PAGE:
Through discovery, plaintiff learned that Sierra Investment, Inc. owned the county club business and property. Plaintiff therefore amended the complaint to add, as Does 1 through 3, Sierra Investment Inc. and its owner, first sued as Don Han and later sued as Dong Kyu Han.

2. Plaintiff Adds JJLM to the Lawsuit

After additional discovery, plaintiff learned that appellant JJLM had purchased the Club from Sierra Investment, Inc. in August 2005. Accordingly, on March 24, 2006, plaintiff filed an amendment to the complaint adding JJLM as a defendant in place of Doe 4.

Shortly thereafter, plaintiff served JJLM, first by substituted service and thereafter by mail. The substituted service occurred on March 28.*fn3 A process server left the summons and complaint, the amendment to the complaint, and the notice of case assignment with Rosalyn Lee at the Club's premises. On March 31, copies of those three documents were mailed to JJLM at the Club's address. On April 6, plaintiff filed with the court proofs of service attesting to the service of the three documents.

On November 29, plaintiff served JJLM by substituted service and by mail with his Notice of Statement of Damages and Punitive Damages (§§ 425.11, 425.115). In it, plaintiff reserved the right to seek $1 million in special damages, $1 million in general damages, $10 million in punitive damages and $1 million in attorney fees. The substituted service occurred at the Club's premises on November 29 and the service by mail was consummated the next day (November 30). Plaintiff filed proofs of service with the court on December 11.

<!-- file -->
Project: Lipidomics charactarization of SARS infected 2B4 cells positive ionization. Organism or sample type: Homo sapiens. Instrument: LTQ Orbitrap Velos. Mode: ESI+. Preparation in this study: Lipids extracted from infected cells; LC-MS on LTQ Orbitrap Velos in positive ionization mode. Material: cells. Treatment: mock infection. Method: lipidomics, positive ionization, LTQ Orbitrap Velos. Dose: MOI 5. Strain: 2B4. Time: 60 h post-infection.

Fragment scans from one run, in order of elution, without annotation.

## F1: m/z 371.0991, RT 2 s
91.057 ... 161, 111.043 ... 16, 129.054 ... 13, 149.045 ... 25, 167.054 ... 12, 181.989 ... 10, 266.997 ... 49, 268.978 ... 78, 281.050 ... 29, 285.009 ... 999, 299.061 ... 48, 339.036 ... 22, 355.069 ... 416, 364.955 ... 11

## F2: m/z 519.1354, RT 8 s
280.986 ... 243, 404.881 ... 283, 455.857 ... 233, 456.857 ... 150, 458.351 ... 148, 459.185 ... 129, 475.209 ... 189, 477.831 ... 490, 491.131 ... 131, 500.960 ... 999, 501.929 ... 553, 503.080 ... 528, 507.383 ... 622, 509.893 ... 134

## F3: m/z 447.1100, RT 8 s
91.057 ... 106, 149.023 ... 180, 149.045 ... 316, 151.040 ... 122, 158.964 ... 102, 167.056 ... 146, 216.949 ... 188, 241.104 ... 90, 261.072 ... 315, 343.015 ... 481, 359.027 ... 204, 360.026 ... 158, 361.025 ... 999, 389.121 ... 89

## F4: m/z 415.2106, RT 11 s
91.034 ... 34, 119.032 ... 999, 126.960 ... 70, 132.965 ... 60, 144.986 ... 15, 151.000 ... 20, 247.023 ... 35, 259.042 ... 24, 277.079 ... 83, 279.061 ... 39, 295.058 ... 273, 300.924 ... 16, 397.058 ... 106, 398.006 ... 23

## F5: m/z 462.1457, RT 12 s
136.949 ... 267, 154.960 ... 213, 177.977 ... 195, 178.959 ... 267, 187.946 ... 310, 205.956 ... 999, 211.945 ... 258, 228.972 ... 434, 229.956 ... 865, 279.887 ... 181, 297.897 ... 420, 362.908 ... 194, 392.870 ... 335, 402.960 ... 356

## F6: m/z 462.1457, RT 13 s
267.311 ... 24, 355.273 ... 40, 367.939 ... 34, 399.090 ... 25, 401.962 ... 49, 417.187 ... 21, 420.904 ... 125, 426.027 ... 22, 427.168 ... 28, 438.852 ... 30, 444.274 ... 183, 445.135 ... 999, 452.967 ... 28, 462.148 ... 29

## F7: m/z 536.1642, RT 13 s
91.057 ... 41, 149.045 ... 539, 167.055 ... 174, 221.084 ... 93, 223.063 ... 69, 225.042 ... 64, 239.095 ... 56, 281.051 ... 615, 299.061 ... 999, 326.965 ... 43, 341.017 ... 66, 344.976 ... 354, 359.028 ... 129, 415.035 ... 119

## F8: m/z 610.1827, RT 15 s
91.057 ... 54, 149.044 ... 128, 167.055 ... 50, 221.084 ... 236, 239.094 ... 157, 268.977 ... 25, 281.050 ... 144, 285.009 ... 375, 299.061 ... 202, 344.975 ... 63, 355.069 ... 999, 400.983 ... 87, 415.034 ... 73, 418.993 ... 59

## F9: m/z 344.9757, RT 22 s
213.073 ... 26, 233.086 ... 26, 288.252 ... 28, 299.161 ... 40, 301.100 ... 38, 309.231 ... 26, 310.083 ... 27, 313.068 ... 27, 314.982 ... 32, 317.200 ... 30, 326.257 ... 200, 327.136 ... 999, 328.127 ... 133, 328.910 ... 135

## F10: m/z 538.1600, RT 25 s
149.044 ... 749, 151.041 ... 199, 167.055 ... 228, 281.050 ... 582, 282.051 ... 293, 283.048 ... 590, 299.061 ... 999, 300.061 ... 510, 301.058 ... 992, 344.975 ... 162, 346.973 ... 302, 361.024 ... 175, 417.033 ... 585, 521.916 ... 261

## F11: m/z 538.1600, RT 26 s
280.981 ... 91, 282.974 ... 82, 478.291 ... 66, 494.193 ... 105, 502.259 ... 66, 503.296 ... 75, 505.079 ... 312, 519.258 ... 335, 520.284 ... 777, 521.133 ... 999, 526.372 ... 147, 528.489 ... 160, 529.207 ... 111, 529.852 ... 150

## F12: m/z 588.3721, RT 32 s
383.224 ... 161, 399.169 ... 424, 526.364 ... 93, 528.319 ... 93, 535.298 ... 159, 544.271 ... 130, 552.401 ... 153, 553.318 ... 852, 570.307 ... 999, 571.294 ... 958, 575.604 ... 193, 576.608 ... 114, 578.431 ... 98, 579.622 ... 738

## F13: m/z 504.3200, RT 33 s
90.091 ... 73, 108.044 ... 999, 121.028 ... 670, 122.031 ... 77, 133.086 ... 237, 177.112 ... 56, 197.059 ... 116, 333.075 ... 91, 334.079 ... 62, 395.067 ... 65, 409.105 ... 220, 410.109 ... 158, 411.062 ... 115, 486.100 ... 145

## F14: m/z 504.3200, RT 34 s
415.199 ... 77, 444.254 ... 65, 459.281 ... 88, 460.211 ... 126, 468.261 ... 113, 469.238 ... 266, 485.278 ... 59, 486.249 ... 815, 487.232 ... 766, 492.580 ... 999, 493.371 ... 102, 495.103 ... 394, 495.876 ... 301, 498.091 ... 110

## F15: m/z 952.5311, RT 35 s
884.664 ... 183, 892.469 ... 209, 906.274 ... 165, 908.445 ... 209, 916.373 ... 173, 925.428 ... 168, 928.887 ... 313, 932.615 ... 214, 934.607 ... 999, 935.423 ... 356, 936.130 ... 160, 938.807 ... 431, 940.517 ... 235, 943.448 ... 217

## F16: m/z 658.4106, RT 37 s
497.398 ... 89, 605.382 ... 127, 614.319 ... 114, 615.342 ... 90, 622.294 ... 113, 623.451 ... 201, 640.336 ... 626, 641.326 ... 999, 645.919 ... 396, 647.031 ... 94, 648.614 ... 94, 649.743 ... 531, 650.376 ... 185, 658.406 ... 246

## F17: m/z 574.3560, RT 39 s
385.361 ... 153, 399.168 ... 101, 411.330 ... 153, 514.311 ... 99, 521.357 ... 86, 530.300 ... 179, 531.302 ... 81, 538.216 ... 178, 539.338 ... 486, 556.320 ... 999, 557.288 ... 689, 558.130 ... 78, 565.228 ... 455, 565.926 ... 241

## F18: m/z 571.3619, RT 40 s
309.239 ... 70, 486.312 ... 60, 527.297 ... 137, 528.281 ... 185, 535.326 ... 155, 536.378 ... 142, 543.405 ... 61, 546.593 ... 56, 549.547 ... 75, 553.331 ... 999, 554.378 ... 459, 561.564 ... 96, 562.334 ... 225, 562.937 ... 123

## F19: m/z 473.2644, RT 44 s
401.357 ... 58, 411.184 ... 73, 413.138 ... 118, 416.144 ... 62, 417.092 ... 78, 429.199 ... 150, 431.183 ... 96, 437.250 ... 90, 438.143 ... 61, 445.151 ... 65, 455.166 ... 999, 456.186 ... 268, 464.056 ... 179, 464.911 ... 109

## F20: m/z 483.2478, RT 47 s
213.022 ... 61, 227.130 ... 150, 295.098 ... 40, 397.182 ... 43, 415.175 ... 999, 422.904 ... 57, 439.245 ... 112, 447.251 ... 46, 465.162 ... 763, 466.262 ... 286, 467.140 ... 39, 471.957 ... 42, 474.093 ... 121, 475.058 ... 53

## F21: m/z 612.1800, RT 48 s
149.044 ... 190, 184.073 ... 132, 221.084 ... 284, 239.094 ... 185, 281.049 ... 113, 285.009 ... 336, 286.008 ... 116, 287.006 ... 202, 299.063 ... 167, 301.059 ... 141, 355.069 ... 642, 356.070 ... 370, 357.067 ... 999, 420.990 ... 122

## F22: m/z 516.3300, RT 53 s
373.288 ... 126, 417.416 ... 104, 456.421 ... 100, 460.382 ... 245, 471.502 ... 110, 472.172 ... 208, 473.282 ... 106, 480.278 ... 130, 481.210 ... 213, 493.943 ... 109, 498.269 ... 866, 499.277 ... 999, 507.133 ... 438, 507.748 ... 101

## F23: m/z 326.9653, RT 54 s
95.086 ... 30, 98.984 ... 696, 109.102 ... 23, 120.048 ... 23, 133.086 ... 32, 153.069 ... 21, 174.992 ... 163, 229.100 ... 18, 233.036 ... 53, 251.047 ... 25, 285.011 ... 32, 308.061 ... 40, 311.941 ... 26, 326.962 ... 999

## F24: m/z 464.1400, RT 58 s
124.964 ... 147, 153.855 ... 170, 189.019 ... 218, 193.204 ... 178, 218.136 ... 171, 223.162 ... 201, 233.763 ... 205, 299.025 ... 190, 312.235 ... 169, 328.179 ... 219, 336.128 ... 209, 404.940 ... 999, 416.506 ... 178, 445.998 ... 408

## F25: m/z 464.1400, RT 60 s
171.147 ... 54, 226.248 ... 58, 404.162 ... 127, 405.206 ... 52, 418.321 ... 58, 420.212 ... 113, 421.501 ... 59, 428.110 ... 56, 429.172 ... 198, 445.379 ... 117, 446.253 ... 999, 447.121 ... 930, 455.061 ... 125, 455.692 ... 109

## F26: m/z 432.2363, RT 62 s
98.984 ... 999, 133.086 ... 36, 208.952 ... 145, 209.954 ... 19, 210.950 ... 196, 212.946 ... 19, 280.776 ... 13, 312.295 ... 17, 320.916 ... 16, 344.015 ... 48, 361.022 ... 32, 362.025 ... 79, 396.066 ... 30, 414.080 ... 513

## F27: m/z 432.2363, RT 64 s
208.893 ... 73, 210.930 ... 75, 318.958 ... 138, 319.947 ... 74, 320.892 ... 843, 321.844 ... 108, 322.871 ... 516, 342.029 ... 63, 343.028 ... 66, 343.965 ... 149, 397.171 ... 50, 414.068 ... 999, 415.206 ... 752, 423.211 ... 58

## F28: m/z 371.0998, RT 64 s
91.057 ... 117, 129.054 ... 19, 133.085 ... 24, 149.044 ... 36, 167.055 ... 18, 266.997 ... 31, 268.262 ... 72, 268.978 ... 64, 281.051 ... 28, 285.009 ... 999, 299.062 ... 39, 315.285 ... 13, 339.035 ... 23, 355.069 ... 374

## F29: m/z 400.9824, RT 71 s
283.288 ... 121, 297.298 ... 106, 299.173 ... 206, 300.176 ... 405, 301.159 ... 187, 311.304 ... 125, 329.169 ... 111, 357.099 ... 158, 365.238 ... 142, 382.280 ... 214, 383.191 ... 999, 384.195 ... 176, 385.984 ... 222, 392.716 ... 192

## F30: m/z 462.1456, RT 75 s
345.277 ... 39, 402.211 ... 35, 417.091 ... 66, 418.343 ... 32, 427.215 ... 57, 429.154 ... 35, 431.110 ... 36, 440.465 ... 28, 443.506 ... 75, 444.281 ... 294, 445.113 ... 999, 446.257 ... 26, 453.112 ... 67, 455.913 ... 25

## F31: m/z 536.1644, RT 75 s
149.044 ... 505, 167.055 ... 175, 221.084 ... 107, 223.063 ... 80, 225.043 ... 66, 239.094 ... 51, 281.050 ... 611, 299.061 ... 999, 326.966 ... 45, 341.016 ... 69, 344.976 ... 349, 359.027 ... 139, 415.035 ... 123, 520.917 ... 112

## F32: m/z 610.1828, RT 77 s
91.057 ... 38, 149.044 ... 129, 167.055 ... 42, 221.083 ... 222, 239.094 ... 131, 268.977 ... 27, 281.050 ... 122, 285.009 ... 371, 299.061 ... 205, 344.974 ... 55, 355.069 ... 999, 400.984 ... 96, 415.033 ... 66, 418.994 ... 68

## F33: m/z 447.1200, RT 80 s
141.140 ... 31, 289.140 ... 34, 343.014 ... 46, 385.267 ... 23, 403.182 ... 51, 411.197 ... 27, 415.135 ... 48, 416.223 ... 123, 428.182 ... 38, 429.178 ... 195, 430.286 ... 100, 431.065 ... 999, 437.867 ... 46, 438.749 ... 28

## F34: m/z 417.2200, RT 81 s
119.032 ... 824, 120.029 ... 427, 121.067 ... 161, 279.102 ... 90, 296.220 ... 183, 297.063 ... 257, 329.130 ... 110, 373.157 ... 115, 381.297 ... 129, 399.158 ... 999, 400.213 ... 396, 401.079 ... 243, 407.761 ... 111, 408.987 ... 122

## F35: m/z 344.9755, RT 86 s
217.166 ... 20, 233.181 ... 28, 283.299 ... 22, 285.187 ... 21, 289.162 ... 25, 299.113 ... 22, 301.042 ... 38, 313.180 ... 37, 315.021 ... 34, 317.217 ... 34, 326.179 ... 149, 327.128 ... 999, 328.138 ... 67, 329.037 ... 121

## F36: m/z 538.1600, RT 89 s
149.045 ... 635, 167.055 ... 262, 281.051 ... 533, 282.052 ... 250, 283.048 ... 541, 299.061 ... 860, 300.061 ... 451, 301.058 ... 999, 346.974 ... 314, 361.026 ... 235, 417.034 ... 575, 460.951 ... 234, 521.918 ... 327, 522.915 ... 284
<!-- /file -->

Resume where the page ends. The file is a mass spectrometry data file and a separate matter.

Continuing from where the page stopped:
3. The Default

On March 28, 2007, plaintiff filed a request that the trial court enter default against JJLM because JJLM had failed to answer the complaint or otherwise appear in the action. Plaintiff served JJLM by mail with a copy of this request. The next day (March 29), the court clerk entered default against JJLM. Nearly one year later, on February 25, 2008, the trial court entered a default judgment against JJLM for $3 million in damages, $100,000 in attorney fees, and $438 in costs. Plaintiff's request for default judgment was submitted to the court on plaintiff's ―Default Prove-Up Brief‖ which included declarations, deposition testimony and documentary evidence. The evidentiary material addressed, among other issues, JJLM's August 2005 purchase of the Club from Sierra Investment, Inc., plaintiff's damages, and the attorney fees incurred.

4. The Claims Against the Other Defendants

By the time that plaintiff obtained his default judgment against JJLM, his claims against the other defendants were no longer extant. In October 2005, the trial court had granted plaintiff's motion for terminating sanctions against the three defendants originally named in the complaint based upon their willful failures to comply with ...